(Bloomberg) -- Australia’s central bank could reach the lower bound of interest rates within just six months and be forced to confront unconventional policy, as tumbling prices of key commodity exports pile on extra pressure.

Reserve Bank Governor Philip Lowe will probably keep the cash rate at 1% at Tuesday’s policy meeting as he waits to see the impact of back-to-back cuts that have helped the housing market perk up and hiring remain strong, while the weakening currency continues to play an effective shock absorber.

But economists expect him to cut twice more to 0.5% by March as uncertainty from a worsening U.S.-China trade war darkens the outlook. Given weak growth and inflation at home, Lowe’s unlikely to stop there, particularly with iron ore -- Australia’s biggest export -- on track for its largest ever monthly decline.

Both Lowe and his deputy, Guy Debelle, have suggested the cash rate’s lower bound sits around 0.25%-0.5%, similar to levels reached by the U.S., U.K. and Canada. If the central bank cuts twice more as expected, Nomura Holdings Inc. reckons there’s a 40% probability of it then moving to unconventional policies.

“A term-lending facility -- providing funding for banks at below-market rates, perhaps linked to the cash rate and provided these funds were on-lent -- has more appeal” than other measures discussed, said Andrew Ticehurst, rate strategist at Nomura in Sydney. “This would make any final rate cut more likely to be passed on by banks.”

Westpac Banking Corp. Chief Economist Bill Evans has suggested the RBA could undertake a similar policy, as well as bond buying.

Australia’s economy has slowed sharply as households struggling with record debt and weak wage growth cut back on spending. Two key supports have been high commodity prices and infrastructure investment; however, the former is falling away as iron-ore supply disruptions end and President Donald Trump’s erratic communications on the U.S.-China conflict erode confidence.

The RBA cut rates in June and July and is watching to see how that easing plays out. Lowe has suggested Australia might in fact be through the worst of its slowdown. He cites a combination of the rate moves and some recent tax cuts -- together with rising property prices, a depreciating currency and increasing mining and infrastructure investment to support his optimism.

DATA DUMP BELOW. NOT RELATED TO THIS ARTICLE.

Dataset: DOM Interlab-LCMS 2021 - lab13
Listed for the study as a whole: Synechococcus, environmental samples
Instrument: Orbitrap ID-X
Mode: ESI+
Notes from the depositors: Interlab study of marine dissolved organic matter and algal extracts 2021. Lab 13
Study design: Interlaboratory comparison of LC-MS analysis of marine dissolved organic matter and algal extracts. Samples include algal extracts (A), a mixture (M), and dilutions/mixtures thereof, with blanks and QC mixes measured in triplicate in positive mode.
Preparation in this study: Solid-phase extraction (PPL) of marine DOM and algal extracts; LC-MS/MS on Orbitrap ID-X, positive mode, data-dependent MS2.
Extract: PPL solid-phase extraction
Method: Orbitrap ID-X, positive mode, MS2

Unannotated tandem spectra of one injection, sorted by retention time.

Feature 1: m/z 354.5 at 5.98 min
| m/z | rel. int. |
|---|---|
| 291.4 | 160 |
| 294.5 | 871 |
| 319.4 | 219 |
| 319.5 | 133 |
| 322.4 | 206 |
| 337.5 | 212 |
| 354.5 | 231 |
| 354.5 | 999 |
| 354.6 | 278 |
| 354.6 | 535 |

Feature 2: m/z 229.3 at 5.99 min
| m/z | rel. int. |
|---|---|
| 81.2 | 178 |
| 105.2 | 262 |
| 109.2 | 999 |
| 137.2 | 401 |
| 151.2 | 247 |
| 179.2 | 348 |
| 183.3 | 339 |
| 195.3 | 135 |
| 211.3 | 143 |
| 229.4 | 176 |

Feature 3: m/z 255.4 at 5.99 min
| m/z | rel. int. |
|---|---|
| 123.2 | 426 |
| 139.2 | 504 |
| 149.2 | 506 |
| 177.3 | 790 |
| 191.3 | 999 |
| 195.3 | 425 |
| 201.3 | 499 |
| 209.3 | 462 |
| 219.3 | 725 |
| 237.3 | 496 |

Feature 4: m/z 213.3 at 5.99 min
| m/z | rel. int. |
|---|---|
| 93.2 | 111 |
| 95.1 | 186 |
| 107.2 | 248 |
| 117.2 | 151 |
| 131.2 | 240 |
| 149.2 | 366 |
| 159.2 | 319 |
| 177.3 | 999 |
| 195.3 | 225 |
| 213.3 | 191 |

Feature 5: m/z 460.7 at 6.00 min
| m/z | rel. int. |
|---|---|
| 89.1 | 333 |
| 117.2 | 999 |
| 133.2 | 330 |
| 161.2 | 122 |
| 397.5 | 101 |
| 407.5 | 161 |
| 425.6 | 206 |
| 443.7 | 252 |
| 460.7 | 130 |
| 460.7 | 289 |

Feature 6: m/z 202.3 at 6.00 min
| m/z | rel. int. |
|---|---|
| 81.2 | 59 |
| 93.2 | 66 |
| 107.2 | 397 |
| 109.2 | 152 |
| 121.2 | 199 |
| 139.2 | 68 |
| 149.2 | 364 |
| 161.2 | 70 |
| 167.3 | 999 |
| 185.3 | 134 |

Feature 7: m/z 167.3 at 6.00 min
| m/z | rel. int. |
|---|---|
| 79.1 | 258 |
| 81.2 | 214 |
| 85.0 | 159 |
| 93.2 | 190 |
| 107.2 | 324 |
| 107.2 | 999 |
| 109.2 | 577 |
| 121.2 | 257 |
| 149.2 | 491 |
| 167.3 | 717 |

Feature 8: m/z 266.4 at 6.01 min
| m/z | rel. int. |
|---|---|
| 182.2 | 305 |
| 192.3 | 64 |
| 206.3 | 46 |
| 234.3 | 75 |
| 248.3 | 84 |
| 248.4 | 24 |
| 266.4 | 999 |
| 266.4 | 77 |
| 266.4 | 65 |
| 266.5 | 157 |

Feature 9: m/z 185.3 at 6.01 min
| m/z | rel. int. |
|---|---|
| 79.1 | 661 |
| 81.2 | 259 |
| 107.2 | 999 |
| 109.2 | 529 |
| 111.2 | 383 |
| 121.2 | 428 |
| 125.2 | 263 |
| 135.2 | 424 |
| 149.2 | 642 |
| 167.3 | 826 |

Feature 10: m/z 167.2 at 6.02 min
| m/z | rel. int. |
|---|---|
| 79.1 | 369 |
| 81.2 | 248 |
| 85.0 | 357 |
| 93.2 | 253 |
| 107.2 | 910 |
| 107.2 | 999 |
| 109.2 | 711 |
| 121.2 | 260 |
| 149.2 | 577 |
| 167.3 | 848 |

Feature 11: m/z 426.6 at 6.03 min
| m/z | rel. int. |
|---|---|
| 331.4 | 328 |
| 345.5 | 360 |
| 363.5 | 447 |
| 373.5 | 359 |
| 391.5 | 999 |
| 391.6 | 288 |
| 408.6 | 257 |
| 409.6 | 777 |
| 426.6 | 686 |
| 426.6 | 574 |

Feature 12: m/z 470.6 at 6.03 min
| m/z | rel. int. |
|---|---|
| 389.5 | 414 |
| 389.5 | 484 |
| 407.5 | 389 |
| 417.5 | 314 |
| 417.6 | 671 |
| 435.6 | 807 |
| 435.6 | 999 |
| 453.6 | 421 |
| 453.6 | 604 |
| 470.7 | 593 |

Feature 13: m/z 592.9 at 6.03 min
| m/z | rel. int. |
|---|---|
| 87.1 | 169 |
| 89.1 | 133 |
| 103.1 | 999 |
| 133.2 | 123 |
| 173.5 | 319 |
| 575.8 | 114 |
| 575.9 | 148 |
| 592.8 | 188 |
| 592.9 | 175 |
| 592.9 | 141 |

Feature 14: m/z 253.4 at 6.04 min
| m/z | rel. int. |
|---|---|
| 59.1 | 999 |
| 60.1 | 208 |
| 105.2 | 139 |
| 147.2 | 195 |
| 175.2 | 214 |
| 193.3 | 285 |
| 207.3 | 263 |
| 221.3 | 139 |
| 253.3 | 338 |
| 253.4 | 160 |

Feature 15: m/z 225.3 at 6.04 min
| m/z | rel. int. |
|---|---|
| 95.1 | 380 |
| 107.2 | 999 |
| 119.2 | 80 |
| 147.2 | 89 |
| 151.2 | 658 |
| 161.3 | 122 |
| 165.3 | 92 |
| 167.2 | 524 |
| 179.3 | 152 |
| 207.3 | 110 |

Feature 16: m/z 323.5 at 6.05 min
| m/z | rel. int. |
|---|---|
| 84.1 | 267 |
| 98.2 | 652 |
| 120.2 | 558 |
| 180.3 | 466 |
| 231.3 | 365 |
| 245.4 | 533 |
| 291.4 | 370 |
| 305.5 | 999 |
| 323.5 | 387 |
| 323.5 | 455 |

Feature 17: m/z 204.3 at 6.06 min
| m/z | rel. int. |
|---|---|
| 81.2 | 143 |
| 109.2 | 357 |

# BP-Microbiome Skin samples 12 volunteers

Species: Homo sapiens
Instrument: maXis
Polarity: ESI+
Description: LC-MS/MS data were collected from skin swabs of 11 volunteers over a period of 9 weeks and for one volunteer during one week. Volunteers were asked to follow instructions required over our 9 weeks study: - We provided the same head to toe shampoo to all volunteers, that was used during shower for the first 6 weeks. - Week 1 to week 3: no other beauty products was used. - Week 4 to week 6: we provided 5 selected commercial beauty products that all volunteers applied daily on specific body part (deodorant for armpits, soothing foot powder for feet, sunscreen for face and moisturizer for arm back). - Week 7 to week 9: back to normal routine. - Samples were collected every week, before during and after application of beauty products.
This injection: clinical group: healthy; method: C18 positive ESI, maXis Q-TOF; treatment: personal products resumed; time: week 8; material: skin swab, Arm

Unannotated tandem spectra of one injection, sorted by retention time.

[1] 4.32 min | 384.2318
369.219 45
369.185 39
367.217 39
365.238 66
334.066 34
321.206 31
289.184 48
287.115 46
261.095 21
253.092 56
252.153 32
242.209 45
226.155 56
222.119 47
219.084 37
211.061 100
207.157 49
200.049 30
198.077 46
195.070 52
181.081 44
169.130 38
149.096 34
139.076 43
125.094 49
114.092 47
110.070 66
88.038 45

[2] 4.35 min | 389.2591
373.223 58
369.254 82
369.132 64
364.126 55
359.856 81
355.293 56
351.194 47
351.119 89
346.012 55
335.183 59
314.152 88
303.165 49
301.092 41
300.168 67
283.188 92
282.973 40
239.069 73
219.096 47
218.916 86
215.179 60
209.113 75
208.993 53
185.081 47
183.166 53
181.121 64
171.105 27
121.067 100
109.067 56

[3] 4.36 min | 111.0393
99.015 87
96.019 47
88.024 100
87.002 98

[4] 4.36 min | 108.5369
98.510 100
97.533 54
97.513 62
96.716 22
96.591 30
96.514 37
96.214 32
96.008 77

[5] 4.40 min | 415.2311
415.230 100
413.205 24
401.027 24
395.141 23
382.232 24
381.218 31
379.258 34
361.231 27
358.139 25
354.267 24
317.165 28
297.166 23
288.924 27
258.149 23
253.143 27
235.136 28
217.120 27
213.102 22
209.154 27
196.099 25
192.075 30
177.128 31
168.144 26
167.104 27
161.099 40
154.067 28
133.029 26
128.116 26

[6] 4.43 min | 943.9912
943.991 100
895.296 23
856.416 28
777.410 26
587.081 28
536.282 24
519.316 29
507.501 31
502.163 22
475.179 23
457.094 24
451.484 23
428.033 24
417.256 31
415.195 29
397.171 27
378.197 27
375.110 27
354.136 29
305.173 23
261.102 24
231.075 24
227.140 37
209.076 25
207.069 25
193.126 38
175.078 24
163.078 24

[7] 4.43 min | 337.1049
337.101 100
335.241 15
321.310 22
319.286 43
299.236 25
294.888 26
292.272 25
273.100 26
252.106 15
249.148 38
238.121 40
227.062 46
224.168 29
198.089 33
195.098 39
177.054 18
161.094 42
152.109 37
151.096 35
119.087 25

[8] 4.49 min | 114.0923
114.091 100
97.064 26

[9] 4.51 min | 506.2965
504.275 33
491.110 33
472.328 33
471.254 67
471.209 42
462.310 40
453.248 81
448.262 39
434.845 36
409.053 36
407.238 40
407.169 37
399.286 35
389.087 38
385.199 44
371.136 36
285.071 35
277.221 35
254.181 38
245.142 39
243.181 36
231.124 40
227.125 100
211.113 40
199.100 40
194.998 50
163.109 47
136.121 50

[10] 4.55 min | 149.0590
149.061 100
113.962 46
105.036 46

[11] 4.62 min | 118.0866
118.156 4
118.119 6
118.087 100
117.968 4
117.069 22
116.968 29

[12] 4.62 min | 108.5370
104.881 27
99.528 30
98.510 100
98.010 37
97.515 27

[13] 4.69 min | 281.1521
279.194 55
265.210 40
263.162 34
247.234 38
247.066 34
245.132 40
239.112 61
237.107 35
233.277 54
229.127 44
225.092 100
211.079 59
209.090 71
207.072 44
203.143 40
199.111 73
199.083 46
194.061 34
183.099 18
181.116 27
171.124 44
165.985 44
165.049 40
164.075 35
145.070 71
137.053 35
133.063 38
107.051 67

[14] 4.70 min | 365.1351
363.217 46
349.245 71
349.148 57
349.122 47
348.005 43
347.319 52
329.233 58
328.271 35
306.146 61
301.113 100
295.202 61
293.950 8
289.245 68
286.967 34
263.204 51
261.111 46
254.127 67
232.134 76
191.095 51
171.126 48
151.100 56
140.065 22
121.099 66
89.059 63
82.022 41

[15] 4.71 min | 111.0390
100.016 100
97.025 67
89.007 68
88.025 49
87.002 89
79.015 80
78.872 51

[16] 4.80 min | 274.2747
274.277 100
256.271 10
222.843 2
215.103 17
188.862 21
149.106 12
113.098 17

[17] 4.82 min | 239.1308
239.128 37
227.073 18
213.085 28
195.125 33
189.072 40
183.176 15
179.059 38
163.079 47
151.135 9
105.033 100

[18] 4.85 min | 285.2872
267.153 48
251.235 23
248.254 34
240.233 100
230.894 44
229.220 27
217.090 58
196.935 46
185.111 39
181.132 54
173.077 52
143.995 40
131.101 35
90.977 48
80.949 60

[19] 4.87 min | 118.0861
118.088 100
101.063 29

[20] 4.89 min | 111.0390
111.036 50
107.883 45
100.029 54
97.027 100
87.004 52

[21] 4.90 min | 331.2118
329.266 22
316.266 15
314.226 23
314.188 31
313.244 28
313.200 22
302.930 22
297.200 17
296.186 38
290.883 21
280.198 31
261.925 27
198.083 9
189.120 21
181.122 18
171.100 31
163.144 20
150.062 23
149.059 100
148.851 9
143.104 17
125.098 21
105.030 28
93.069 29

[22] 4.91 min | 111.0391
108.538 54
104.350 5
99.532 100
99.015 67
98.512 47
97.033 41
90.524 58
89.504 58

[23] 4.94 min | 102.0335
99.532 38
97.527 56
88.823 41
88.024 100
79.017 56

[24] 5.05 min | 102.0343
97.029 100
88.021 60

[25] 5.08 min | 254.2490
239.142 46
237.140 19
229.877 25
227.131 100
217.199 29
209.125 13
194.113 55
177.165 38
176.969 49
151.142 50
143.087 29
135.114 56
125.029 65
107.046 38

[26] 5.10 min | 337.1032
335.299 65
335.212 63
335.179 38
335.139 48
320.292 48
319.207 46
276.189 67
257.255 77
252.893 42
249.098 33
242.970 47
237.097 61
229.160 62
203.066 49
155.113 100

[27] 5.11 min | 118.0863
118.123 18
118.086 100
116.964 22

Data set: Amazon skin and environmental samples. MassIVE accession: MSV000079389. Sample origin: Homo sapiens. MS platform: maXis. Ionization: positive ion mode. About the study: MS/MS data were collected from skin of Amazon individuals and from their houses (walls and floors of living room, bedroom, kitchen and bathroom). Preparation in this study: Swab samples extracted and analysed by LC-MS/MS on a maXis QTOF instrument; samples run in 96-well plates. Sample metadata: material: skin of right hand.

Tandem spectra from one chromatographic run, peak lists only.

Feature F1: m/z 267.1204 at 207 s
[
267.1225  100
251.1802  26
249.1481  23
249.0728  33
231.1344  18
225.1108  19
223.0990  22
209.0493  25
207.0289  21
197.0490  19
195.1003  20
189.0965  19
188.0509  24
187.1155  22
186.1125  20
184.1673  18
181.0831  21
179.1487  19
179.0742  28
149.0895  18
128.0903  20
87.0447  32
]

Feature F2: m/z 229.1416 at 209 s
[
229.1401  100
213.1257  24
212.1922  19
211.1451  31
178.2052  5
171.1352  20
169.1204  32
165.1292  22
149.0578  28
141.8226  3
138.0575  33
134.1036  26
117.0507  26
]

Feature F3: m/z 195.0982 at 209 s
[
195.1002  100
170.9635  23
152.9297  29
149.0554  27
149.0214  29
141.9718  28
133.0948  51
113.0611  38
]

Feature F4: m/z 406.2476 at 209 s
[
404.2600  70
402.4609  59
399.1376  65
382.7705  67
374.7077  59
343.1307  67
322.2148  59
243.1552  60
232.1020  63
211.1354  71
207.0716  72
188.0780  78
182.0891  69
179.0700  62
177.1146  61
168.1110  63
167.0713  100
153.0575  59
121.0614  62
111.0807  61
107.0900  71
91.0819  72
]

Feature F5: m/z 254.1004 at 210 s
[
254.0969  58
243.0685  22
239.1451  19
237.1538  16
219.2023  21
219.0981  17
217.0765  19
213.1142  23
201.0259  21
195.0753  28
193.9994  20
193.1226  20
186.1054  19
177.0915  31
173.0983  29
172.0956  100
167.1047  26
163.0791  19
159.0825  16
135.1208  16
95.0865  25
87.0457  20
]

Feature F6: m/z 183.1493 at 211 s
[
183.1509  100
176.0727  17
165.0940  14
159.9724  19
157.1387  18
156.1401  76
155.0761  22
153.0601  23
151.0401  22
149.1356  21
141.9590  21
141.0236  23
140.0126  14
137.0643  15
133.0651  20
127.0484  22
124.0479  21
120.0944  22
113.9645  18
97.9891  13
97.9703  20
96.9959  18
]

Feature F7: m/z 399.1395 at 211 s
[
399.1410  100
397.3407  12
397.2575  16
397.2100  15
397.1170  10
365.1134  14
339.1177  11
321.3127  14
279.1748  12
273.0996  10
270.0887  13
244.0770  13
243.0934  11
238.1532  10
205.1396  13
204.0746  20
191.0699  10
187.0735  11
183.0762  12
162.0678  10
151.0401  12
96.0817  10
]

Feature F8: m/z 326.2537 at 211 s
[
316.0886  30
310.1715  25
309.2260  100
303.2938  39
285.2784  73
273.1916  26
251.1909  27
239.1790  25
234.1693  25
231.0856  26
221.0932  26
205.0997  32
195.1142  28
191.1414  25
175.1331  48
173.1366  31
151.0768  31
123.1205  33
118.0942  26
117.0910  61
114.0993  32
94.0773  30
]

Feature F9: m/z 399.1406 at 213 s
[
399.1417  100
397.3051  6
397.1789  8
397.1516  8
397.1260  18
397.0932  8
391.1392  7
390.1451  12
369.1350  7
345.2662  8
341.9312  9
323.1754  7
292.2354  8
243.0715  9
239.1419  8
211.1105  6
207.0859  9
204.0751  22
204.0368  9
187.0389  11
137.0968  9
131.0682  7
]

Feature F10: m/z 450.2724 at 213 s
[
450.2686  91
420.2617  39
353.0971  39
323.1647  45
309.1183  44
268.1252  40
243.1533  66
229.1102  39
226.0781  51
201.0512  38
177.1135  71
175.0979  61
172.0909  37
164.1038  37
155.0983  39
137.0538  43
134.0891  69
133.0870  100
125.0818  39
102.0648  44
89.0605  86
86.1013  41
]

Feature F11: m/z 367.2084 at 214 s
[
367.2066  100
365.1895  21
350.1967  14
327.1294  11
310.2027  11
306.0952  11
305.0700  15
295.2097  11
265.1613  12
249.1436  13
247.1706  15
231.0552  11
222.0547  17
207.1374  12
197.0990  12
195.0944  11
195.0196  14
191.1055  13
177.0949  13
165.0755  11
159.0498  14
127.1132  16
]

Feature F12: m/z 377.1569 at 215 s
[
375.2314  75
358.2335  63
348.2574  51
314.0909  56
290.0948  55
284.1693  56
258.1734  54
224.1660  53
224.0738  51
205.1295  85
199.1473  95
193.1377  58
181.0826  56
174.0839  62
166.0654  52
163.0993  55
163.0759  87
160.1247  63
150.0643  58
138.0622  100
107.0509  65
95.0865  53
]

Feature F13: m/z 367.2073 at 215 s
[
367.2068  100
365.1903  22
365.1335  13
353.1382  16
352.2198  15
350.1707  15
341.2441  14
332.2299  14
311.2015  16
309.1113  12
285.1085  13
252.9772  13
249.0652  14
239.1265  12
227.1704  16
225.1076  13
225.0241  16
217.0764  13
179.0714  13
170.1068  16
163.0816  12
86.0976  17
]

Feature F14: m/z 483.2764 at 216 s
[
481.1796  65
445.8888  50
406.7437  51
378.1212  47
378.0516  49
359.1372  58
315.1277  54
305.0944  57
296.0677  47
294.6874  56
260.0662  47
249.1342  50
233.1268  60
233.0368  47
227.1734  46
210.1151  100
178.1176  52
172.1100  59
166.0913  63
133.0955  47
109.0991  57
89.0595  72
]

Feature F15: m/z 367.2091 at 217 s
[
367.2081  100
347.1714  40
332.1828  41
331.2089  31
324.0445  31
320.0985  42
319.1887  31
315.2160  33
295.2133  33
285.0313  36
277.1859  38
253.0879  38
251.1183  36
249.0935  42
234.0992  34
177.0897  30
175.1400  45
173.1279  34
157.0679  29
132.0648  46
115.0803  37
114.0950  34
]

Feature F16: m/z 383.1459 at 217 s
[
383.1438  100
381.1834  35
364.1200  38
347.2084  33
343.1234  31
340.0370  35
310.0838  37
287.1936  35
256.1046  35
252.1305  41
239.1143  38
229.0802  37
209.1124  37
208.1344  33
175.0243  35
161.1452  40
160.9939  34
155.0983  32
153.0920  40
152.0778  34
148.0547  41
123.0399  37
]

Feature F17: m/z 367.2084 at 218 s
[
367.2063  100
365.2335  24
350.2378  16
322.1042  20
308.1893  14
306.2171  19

The economy probably expanded 0.5% in the three months through June from the prior quarter and 1.4% from a year earlier, surveys show ahead of GDP data due out Wednesday. The annual gain would only be about half the economy’s speed limit. But importantly, all the aforementioned supports for growth start impacting in the second half of this year.

Still, the elephant in the room is Trump’s trade war. Lowe and Debelle argue that while global firms are still hiring, they’re stalling major investments as they wait to see how the upheaval plays out. The risk is that as it drags on, companies will decide to cut their losses and abandon capital expenditure plans, leading them to also start shedding workers and spark a global downturn.

Indeed, the deputy governor last week highlighted the benefits to world growth and welfare from the rules-based global trading system that has been in place for the past few decades.

“The current threats to the system are a significant risk to both Australia and the world,” Debelle said, in a thinly veiled swipe at Trump’s policies.

To contact the reporters on this story: Michael Heath in Sydney at mheath1@bloomberg.net;Tomoko Sato in Tokyo at tsato3@bloomberg.net

To contact the editors responsible for this story: Nasreen Seria at nseria@bloomberg.net, Chris Bourke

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